If you are self-employed, rest assured that you have access to plenty of great mortgage deals – there are just a few more hoops to jump through before being approved. Self-employed mortgage criteria may be a little different, and mortgage providers typically require more detailed evidence of your income. That’s why it’s important to seek advice from a mortgage broker whose knowledge of the market can help you find the best self-employed mortgage deal for your circumstances.

We are The Mortgage Pod, mortgage brokers for the self-employed

At The Mortgage Pod, we’re dedicated to helping hard-working business owners get access to competitive mortgage deals. Our friendly team specialises in securing mortgages for business owners, including limited company directors, sole traders and contractors. We have countless years of experience and understand the intricacies of mortgages for small businesses and their owners. We will be there to guide you every step of the way and manage your application so that you can get on with running your business.

Get in touch with us today to talk about your self-employed mortgage requirements.

Can I get a mortgage if I’m self-employed?

Absolutely, you can get a mortgage if you’re self-employed. Many lenders are comfortable lending to self-employed applicants, although they will likely make a more thorough assessment of your affordability and will tailor their underwriting to suit.

What is a self-employed mortgage?

A self-employed mortgage is simply a mortgage that’s designed for individuals whose income comes from running their own business. It caters to those who have varying or fluctuating income patterns and may not have traditional payslips or PAYE employment history. That includes sole traders, contractors, freelancers and company directors.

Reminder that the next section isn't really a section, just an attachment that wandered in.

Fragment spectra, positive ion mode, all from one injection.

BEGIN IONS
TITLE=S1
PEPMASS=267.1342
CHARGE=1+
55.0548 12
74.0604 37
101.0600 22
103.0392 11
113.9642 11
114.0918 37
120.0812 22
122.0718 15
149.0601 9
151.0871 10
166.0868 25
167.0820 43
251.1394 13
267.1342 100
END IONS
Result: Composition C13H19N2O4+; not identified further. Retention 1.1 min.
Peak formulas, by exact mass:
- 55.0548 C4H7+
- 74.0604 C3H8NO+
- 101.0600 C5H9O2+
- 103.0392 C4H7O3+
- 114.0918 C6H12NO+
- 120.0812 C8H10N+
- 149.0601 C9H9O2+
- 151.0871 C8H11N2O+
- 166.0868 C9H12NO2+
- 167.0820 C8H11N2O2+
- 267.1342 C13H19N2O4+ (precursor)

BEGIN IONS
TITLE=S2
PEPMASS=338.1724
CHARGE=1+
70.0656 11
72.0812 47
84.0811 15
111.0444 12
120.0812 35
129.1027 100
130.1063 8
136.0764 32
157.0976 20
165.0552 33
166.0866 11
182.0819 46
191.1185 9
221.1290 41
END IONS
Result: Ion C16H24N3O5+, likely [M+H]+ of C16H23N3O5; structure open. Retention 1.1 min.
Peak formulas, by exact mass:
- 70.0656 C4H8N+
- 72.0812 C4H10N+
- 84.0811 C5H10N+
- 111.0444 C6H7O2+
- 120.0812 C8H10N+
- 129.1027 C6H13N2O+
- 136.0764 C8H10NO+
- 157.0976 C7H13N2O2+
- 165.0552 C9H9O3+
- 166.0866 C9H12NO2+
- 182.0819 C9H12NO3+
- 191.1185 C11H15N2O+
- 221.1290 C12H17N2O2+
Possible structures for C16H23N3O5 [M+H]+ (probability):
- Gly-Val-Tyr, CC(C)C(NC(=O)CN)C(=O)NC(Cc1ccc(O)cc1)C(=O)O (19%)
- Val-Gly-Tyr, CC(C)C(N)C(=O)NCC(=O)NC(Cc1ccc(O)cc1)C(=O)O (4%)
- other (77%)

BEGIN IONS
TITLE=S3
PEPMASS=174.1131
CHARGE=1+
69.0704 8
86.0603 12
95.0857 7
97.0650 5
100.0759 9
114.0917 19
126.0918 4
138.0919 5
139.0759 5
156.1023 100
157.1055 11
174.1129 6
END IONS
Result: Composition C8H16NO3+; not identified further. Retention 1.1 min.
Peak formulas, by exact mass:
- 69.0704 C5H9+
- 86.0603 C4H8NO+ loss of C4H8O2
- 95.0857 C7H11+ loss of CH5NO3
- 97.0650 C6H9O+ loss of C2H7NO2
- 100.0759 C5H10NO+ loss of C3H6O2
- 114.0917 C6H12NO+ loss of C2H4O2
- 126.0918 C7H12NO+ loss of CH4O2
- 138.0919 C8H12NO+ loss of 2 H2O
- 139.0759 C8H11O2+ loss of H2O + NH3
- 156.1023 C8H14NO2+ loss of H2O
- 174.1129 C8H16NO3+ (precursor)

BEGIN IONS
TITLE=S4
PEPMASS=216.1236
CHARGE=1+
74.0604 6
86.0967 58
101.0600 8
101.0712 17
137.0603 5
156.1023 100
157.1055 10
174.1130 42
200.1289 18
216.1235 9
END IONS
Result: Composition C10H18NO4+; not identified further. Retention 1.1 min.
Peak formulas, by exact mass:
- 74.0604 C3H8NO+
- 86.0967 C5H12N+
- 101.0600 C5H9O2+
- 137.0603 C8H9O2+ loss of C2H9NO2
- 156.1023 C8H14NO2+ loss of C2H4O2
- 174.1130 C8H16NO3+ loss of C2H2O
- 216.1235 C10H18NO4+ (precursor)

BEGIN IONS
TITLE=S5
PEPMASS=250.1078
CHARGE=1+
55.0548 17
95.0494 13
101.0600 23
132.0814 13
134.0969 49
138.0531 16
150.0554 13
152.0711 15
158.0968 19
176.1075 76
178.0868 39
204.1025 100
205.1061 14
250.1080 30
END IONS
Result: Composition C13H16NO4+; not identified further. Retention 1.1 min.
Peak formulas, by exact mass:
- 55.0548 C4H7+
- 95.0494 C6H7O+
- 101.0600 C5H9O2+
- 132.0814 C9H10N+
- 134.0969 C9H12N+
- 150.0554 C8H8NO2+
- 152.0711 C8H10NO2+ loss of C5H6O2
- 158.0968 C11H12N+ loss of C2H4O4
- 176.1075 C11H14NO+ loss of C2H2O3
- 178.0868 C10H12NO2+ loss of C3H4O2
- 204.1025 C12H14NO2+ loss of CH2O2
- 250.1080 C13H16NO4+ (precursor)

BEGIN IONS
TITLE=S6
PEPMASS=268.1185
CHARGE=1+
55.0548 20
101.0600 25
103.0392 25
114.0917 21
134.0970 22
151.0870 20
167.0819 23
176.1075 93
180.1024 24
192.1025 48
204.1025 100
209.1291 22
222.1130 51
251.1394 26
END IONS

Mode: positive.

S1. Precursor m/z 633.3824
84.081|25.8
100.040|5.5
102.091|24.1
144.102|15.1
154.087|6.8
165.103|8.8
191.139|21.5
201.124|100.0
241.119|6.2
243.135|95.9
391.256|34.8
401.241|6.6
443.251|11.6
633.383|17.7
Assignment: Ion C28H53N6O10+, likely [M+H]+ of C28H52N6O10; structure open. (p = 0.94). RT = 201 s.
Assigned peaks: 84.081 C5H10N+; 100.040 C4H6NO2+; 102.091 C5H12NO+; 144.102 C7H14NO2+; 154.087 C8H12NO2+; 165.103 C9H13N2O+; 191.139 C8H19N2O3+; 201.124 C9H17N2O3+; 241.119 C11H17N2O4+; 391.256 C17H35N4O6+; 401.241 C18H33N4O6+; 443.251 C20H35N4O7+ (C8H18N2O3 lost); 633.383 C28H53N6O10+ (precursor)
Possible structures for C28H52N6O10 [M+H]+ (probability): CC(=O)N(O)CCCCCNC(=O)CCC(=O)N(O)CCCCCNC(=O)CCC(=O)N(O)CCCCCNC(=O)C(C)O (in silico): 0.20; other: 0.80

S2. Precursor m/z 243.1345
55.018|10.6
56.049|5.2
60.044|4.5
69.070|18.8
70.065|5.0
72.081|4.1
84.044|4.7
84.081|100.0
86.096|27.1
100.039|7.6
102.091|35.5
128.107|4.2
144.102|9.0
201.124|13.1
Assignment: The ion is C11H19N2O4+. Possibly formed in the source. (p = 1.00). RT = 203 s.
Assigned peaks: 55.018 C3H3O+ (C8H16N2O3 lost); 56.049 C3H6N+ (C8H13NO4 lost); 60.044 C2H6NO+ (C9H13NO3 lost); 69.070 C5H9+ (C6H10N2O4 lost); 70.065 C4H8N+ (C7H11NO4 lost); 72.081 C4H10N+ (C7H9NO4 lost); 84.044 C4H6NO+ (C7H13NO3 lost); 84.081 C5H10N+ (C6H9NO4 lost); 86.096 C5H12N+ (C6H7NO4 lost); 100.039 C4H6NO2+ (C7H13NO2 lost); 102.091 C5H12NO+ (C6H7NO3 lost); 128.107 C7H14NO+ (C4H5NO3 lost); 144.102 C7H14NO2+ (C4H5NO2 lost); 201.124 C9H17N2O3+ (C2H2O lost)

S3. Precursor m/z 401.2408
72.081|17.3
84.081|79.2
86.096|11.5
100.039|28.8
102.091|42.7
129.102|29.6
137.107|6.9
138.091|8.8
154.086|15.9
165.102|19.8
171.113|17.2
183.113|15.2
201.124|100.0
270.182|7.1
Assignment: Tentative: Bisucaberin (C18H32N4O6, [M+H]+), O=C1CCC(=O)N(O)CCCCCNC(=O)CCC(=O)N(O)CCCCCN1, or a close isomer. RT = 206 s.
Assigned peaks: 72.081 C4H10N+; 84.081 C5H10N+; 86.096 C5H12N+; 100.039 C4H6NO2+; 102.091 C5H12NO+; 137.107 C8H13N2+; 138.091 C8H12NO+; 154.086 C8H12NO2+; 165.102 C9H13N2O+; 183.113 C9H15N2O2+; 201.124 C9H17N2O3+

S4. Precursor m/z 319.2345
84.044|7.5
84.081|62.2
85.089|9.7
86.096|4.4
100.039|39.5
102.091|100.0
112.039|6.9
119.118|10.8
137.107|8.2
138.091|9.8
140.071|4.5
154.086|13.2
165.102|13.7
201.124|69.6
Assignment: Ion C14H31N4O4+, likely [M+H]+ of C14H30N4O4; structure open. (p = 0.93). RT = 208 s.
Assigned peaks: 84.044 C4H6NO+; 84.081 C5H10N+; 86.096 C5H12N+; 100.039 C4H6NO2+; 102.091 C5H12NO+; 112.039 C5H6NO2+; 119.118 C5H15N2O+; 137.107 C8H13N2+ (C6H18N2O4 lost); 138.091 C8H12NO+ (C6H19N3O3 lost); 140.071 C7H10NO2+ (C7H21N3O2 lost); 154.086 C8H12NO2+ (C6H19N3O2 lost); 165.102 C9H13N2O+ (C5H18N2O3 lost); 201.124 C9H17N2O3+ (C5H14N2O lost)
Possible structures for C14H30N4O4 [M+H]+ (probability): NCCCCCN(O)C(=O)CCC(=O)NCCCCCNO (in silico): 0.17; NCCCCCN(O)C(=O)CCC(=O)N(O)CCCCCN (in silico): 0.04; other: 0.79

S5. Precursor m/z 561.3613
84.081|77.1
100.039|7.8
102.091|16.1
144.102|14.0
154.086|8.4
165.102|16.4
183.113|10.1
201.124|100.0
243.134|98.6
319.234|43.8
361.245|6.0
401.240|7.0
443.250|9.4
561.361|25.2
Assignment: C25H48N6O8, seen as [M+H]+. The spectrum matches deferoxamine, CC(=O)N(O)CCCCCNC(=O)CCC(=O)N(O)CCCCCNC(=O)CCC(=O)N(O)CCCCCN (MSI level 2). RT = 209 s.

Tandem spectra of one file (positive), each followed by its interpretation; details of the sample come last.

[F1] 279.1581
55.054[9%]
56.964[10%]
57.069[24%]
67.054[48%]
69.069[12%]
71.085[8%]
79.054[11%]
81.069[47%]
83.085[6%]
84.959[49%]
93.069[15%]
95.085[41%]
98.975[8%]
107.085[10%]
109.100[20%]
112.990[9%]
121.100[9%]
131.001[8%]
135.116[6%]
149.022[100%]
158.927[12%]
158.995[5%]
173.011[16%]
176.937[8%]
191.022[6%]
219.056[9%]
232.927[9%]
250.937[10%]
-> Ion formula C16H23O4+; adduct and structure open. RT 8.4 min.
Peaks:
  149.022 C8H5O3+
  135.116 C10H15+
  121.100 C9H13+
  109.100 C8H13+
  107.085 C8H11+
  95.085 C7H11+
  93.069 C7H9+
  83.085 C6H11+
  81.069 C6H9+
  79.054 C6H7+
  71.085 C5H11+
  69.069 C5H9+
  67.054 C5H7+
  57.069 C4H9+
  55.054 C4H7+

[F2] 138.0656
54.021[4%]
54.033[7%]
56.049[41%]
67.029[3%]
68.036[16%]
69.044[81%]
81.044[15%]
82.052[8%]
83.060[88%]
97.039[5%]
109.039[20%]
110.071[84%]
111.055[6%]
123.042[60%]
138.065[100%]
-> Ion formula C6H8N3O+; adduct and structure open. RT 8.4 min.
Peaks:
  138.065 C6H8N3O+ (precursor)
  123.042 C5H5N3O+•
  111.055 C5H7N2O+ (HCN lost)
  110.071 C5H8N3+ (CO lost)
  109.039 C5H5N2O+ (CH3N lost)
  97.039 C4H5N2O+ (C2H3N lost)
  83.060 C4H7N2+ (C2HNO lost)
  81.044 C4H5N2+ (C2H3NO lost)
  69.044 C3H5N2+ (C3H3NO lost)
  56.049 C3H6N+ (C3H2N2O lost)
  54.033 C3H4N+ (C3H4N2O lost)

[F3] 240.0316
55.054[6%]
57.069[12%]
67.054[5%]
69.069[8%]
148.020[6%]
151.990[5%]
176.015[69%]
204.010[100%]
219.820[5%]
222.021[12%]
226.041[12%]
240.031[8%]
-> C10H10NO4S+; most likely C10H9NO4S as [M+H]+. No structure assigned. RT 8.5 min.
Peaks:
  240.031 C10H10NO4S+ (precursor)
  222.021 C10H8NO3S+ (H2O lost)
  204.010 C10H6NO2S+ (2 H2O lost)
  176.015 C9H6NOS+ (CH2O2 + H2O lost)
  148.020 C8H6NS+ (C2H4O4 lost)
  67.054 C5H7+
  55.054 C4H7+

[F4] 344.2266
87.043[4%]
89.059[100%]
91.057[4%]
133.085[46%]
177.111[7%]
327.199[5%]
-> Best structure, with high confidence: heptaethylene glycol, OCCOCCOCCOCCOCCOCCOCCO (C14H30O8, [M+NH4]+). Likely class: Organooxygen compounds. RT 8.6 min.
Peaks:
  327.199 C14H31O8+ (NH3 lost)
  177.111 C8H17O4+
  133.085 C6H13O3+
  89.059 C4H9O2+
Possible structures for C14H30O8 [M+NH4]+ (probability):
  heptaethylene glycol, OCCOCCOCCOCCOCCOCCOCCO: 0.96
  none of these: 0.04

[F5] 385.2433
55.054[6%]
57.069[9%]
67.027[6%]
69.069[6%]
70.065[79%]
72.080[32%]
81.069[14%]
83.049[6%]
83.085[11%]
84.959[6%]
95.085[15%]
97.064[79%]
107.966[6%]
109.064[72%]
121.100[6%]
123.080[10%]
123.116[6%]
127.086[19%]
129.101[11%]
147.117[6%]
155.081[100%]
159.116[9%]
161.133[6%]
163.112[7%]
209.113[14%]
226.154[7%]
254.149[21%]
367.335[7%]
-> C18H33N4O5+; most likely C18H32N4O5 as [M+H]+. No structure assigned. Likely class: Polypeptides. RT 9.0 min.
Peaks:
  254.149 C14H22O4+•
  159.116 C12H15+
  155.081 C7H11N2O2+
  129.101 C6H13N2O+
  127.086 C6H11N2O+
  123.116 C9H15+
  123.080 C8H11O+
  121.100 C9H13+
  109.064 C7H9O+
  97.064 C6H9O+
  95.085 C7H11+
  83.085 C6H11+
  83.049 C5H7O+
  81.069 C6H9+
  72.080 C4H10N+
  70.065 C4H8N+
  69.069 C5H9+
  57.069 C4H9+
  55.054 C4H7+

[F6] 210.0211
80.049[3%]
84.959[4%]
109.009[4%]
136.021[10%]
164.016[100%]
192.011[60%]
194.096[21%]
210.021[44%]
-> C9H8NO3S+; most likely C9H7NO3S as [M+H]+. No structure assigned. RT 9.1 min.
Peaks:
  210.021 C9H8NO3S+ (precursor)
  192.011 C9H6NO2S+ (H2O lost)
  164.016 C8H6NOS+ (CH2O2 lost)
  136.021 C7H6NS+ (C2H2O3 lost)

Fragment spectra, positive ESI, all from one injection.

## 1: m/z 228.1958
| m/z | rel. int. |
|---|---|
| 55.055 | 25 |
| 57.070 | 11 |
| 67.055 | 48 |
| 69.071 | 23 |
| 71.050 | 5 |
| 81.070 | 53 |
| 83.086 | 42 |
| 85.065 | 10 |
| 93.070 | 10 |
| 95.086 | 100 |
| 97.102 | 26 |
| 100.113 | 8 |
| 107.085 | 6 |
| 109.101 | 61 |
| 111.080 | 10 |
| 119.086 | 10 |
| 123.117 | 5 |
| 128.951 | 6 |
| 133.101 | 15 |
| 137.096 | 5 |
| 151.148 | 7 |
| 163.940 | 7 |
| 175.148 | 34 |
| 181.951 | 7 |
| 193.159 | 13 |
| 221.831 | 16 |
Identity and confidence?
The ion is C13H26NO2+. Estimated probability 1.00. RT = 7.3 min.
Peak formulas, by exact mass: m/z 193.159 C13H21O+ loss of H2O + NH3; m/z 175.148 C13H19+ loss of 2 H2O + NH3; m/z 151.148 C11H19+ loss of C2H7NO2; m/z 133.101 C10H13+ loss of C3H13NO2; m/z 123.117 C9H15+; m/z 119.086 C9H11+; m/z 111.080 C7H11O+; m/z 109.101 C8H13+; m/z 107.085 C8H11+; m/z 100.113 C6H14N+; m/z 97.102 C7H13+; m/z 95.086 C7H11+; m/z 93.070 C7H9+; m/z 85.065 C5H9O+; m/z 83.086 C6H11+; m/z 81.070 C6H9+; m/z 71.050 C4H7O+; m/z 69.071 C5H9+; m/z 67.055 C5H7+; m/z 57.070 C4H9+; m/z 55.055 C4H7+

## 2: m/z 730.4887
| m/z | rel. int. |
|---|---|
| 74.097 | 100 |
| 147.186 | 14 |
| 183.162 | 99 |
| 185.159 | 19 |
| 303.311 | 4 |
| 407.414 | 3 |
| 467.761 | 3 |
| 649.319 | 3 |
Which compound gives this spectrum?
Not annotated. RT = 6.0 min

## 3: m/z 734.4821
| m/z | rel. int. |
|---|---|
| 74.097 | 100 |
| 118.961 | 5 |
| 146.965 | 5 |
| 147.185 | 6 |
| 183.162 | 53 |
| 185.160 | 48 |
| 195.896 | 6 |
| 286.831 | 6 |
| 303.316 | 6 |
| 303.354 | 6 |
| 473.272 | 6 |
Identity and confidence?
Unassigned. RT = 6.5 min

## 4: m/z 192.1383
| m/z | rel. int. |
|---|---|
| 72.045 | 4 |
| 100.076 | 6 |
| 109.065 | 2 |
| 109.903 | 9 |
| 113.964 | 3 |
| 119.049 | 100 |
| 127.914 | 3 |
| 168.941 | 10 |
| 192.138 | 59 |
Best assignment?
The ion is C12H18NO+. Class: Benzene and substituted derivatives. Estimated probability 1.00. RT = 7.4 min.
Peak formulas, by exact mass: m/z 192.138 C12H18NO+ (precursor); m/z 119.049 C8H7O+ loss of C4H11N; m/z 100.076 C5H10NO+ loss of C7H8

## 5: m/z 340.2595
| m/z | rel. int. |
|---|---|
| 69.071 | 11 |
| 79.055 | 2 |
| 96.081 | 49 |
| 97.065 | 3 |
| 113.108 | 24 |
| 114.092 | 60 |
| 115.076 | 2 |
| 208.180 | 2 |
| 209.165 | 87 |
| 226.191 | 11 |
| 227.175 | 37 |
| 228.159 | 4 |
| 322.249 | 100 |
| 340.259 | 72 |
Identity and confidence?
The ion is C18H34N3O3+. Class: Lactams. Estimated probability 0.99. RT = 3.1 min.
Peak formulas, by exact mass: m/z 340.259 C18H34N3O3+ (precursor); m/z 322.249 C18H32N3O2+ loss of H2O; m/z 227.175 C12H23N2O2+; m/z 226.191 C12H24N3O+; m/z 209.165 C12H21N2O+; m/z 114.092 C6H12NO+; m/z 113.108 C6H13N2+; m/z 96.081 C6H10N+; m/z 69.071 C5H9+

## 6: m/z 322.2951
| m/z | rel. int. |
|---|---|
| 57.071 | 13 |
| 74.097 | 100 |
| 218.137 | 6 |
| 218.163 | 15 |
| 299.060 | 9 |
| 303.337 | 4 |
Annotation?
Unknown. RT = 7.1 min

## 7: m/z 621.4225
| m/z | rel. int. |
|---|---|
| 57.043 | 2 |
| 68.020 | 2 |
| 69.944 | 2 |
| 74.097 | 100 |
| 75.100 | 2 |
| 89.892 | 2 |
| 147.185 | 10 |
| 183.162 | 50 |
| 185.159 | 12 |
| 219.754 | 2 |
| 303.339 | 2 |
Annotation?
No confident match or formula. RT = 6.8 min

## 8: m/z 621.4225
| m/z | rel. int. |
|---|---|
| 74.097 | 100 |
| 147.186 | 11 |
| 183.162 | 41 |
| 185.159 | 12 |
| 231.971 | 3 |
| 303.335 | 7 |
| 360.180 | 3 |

Lenders have specific criteria and assessment methods for self-employed individuals to determine their eligibility and affordability.

Is it more difficult to get a self-employed mortgage?

It’s true that getting a self-employed mortgage has unique challenges compared to ‘traditional’ mortgages. Lenders consider self-employed people as higher risk as they have less assurance of a reliable income. So you will find that a mortgage lender will scrutinise your application far more closely and will ask to see financial records as evidence of income stability.

It may sound daunting, but with proper preparation and the assistance of The Mortgage Pod, getting a self-employed mortgage shouldn’t be a stressful experience.

How will I be assessed as self-employed for a mortgage?

Your income and affordability for a mortgage will be assessed differently compared to traditional employees.

A mortgage lender will typically review the following documentation to assess your ability to meet the monthly repayments.